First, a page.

note: entire contents copyright 2004 by Carl A. Rossi
Joan … Carrie Russell
Nick … Stephen Cooper
Topical plays and docudramas tend to date curiously: their burning immediacy dims with Time’s passing yet their social relevance keeps them from turning nostalgic. Anne Nelson’s THE GUYS is a good example: Joan, a former journalist, living in New York, assists Nick, a firefighter, in writing eulogies for him to deliver at a memorial service for the men that he lost at the World Trade Center on 11 September 2001. THE GUYS was first performed in New York in December 2001 to much acclaim; the following year, it became an award-winning film. My attending the Salem Theatre Company’s production, four years after the tragedy, was in comparison a cooler experience for Life is turning the page on 9/11 just as it did with Pearl Harbor, Hiroshima or the Holocaust; even the Oklahoma City bombing has receded into the past. THE GUYS served its original purpose as a memorial service itself for those who sacrificed their lives in order to save others but what is needed now is a four-years-later play, an AFTER THE GUYS, if you will. As it stands now, THE GUYS is no longer an Event but a period piece and a static one, at that --- Nick talks about four of the Guys while Joan comes up with amazingly polished first drafts and, aside from one sudden moment, that is that. That moment comes when Joan and Nick perform a chaste tango about the stage --- what threatens to turn THE GUYS down another avenue altogether is quickly nipped by Joan telling the audience that the sequence occurred only in her imagination. But the subtle damage has been done: Joan and Nick are far more interesting, separate and together, than the Guys who remain little more than whatever remembrances Nick can summon up. Had THE GUYS been written today, a Lady-and-The-Tramp love story might have resulted or the Guys would have been given a few warts (for example, what if Nick had discovered that one of his recovered men was found with pillaged loot in his pockets and must still eulogize him --- there were those rumors, remember?).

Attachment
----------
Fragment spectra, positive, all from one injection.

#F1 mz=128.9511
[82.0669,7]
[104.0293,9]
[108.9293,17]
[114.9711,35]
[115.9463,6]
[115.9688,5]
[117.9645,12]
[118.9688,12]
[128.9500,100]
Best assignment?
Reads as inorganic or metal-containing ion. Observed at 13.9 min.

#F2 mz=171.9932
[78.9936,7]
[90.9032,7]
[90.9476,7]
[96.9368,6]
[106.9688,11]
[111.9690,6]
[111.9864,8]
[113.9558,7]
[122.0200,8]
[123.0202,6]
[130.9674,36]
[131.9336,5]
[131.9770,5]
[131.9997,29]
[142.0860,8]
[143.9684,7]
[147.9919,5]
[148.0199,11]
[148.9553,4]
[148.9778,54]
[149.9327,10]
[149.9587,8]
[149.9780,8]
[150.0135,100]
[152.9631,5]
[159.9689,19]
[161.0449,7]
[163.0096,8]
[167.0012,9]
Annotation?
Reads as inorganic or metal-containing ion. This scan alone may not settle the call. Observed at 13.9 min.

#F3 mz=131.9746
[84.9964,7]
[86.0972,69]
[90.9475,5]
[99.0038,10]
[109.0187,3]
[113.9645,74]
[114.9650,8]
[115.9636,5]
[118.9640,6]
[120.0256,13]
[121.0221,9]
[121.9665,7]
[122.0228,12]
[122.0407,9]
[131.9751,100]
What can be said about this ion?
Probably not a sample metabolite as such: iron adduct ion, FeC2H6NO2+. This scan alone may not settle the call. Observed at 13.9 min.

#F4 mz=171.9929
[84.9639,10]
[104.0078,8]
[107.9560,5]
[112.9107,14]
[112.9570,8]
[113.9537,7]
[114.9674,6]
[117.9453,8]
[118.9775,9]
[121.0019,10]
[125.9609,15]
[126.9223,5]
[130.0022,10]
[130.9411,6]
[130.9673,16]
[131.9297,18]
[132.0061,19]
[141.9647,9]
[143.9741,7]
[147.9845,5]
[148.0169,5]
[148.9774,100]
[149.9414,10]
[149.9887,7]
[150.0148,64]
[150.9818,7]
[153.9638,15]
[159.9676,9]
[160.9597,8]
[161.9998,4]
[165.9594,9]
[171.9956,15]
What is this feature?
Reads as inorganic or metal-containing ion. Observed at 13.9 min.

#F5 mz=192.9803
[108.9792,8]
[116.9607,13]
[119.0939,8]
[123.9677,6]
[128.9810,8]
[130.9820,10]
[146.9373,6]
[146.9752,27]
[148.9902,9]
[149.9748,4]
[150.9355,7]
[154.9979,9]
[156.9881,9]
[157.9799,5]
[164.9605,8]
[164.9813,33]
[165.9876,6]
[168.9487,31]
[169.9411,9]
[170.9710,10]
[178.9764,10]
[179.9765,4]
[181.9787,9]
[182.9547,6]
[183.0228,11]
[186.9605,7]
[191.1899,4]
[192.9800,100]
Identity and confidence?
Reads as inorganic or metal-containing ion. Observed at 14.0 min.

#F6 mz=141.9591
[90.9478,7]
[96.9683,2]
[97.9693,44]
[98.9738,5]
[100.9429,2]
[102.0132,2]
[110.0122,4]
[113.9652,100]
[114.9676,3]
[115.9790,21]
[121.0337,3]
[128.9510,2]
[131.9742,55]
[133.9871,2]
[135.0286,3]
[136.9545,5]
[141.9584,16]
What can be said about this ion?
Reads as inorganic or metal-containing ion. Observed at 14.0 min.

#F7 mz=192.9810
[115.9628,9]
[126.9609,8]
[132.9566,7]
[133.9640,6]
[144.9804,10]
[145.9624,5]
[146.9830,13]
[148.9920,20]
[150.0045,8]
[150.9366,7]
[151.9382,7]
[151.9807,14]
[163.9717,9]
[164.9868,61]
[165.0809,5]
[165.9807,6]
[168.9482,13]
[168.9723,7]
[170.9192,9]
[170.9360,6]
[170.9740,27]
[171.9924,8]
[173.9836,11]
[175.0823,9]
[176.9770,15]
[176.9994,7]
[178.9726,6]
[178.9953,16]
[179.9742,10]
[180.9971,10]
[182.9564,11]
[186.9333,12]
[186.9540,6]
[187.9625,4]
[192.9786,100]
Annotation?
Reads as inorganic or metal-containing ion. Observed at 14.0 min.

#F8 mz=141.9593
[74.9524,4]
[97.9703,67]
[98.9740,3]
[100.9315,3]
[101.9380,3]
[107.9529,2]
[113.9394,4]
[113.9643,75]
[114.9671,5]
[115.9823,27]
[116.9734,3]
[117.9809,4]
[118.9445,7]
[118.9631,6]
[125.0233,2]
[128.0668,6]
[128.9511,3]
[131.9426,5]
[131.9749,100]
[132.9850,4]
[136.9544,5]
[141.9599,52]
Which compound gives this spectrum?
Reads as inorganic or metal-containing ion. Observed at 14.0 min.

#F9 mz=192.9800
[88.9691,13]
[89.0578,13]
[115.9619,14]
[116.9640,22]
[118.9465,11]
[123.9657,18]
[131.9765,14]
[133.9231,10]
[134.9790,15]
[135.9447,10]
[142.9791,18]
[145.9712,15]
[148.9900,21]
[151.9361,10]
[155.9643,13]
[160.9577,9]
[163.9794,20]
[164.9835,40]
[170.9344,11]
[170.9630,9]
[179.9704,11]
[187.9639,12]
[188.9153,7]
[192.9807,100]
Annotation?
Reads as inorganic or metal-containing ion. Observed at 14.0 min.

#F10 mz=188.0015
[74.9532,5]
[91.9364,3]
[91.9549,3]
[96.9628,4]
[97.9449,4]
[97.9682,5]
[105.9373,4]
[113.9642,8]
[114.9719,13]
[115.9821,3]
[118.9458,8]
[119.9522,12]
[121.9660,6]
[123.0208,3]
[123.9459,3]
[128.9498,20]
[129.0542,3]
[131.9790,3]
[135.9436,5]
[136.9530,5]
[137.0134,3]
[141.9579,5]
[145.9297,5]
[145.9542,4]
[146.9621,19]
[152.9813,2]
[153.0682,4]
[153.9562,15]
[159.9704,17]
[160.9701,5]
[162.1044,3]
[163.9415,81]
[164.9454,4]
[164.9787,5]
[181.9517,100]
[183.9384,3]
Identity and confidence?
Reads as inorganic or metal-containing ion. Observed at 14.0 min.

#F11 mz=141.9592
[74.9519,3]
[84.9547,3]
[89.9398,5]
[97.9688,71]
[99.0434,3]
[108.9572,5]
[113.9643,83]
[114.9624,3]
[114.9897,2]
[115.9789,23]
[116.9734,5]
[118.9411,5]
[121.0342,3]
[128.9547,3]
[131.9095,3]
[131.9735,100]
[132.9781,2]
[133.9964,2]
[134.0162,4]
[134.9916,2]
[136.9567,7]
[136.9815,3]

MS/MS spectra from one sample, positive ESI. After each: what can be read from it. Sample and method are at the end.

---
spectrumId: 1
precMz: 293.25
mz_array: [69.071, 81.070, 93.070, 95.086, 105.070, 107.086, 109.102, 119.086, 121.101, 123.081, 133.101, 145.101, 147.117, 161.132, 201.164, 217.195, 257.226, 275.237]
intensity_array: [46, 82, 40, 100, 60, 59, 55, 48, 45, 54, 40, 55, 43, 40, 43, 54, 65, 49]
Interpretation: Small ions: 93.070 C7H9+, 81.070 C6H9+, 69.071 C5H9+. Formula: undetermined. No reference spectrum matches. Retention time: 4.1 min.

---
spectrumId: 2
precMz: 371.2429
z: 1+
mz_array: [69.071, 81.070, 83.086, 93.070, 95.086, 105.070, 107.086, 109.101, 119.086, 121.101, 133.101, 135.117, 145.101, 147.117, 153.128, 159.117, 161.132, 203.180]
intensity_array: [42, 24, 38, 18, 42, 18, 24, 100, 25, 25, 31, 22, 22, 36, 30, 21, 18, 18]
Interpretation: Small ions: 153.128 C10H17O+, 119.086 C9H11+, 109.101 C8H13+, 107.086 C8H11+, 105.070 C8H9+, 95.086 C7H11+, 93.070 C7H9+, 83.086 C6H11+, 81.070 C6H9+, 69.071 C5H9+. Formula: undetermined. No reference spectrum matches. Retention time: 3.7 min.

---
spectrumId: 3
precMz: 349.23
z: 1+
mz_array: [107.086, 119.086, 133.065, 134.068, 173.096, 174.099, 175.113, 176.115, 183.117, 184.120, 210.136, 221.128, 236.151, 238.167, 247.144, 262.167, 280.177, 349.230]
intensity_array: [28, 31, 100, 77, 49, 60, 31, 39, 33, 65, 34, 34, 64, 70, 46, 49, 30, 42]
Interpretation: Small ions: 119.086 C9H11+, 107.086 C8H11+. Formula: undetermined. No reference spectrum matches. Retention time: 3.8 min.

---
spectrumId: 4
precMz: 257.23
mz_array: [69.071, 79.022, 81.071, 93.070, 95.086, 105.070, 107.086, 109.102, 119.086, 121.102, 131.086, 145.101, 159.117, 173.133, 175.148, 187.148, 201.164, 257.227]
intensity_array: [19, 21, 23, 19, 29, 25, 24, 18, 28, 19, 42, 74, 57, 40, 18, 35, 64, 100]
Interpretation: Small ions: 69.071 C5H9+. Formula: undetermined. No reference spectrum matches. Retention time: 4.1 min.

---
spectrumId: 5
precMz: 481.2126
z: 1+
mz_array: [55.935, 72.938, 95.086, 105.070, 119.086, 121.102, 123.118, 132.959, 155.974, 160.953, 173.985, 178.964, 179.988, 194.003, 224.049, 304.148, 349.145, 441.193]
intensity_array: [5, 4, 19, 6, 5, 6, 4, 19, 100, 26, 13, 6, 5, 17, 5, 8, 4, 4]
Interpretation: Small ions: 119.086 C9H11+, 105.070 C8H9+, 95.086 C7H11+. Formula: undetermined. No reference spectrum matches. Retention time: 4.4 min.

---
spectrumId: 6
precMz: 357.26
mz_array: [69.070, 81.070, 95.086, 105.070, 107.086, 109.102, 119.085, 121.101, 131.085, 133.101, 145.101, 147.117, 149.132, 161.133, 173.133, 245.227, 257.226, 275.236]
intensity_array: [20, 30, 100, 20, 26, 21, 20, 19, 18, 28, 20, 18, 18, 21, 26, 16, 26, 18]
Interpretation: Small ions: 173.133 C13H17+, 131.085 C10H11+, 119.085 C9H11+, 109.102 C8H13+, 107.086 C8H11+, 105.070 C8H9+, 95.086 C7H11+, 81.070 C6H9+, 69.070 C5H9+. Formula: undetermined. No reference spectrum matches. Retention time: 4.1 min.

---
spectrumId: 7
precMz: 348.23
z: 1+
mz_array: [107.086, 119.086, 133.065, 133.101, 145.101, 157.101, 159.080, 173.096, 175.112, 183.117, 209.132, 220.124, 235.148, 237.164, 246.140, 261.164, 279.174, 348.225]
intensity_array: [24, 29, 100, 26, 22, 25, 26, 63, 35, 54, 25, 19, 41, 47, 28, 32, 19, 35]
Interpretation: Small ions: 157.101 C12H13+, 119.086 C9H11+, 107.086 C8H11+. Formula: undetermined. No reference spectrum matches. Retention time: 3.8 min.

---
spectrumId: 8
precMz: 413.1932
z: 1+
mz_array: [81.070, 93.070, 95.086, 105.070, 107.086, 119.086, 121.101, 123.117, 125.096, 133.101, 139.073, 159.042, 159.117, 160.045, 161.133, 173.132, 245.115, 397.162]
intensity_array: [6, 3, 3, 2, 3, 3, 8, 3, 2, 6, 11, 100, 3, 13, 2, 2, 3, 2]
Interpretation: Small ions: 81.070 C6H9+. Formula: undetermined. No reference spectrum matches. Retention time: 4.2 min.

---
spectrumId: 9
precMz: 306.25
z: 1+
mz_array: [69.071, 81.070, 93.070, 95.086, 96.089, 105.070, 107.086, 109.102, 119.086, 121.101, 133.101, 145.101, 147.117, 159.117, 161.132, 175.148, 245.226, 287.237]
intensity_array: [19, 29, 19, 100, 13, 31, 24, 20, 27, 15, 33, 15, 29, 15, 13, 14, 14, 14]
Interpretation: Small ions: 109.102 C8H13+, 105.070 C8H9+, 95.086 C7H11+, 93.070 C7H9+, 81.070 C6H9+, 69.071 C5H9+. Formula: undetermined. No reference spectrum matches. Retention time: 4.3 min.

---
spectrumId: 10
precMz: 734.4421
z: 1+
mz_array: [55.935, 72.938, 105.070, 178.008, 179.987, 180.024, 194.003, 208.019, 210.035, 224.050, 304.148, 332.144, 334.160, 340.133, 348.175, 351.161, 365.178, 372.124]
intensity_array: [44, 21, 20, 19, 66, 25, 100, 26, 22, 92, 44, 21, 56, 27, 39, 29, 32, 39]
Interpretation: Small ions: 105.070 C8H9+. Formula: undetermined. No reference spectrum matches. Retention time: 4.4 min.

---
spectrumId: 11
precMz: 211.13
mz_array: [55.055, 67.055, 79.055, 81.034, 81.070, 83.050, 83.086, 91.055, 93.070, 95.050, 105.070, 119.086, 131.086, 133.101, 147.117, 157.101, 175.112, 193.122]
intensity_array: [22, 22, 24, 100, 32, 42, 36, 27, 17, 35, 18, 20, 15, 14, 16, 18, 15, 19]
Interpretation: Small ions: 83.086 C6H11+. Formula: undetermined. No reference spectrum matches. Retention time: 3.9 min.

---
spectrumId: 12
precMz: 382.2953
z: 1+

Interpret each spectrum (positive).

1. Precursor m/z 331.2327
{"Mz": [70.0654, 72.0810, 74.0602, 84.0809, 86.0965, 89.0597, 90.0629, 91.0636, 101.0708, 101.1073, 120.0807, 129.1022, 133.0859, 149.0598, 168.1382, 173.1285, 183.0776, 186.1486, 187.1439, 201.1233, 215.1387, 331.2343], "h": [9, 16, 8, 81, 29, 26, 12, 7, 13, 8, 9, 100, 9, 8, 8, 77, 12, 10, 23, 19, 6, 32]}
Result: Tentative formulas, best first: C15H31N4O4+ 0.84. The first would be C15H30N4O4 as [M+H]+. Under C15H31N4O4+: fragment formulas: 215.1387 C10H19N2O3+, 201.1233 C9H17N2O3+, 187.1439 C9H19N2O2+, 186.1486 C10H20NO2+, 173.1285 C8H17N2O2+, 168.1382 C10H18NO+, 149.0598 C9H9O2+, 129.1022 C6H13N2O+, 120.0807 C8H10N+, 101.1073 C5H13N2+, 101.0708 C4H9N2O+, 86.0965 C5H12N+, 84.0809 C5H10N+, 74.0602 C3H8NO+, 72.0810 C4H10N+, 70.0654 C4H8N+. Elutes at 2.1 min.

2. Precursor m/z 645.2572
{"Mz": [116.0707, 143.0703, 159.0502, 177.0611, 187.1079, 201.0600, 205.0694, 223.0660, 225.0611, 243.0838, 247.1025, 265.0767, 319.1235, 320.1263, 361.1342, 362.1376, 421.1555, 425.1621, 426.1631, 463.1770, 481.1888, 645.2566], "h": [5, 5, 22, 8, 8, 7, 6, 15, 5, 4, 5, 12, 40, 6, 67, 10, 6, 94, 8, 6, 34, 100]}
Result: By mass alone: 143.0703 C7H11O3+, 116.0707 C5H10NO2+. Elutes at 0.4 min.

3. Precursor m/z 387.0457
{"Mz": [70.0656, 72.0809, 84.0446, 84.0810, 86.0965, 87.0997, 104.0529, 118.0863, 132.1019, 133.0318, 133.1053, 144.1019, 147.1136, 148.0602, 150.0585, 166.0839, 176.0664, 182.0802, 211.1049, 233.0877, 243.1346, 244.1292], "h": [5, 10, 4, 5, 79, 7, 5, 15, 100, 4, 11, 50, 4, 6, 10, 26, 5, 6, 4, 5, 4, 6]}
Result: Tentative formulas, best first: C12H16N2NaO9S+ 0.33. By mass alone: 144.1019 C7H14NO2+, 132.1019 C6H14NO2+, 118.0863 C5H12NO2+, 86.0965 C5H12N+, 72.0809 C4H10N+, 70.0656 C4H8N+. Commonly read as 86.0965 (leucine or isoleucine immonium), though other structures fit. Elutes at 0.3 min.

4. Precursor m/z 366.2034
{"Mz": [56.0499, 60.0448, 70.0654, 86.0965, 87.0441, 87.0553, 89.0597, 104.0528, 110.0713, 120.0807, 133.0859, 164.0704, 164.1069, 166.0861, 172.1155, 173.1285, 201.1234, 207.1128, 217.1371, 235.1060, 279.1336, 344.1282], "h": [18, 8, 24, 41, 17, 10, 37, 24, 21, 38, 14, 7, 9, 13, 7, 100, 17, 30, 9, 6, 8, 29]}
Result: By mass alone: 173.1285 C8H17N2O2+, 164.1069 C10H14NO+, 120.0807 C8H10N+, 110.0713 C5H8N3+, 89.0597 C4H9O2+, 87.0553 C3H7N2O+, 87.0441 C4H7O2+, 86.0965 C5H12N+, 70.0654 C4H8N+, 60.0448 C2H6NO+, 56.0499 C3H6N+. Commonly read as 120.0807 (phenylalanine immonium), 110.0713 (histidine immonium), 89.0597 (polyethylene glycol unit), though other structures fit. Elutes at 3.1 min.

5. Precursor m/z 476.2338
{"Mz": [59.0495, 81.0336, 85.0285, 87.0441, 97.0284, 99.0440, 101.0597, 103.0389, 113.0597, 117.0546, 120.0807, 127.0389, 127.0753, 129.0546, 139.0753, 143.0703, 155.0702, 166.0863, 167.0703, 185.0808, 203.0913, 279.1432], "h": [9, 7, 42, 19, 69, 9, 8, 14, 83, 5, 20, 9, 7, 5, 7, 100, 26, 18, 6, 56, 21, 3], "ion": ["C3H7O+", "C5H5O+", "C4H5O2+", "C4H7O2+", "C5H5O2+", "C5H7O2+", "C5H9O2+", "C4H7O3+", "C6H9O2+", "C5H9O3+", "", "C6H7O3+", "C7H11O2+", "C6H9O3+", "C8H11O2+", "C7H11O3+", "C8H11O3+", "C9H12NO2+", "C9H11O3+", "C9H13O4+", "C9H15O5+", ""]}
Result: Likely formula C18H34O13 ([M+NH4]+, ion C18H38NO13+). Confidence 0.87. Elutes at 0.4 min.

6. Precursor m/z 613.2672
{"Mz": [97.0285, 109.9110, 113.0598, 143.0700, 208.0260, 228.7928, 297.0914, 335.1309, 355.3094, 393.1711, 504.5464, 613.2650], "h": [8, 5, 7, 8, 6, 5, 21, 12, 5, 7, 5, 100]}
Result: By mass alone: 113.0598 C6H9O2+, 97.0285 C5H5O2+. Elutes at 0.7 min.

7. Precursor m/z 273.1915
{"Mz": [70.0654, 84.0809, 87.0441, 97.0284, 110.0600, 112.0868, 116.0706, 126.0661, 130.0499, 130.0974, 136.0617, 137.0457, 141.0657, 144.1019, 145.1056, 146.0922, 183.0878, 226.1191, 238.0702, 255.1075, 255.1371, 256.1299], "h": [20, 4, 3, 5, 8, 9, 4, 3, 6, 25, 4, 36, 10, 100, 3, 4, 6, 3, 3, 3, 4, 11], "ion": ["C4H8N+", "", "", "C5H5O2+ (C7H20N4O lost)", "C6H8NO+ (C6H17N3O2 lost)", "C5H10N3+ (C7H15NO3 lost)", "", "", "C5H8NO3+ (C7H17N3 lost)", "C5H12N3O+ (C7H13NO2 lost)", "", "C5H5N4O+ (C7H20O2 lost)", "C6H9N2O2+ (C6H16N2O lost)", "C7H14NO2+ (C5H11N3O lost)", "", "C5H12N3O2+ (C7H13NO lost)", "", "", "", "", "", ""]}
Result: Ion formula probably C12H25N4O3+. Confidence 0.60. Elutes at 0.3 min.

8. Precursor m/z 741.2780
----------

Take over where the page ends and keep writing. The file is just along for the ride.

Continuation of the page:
The Salem Theatre Company’s production has been staged in a converted storefront and it makes for a cozy little evening. Director Pauline Wright has gentled her duo into Ms. Nelson’s noble sentiments, allowing them to settle or to move about as the mood strikes them, and Carrie Russell and Stephen Cooper evoke that numbed reaching out that many Americans went through once they got their collective wind back. Both Ms. Russell and Mr. Cooper (and Ms. Wright, as well) appeared in the Mugford Street Players’ now-legendary production of OUR COUNTRY’S GOOD and it is good, indeed, to now see Ms. Russell as a warm and nurturing Joan after first encountering her as a sullen she-lag while Mr. Cooper, who remained in the shadows for much of Mugford’s recent THE WEIR, artlessly takes to center stage, here, infusing his Basic Joe with a wounded, working-class decency --- but that tango is what I’ll remember: even though THE GUYS is based on a true incident, it shoulda been a love story, y’know?
HELP SAVE BOSTON’S HISTORIC GAIETY THEATRE!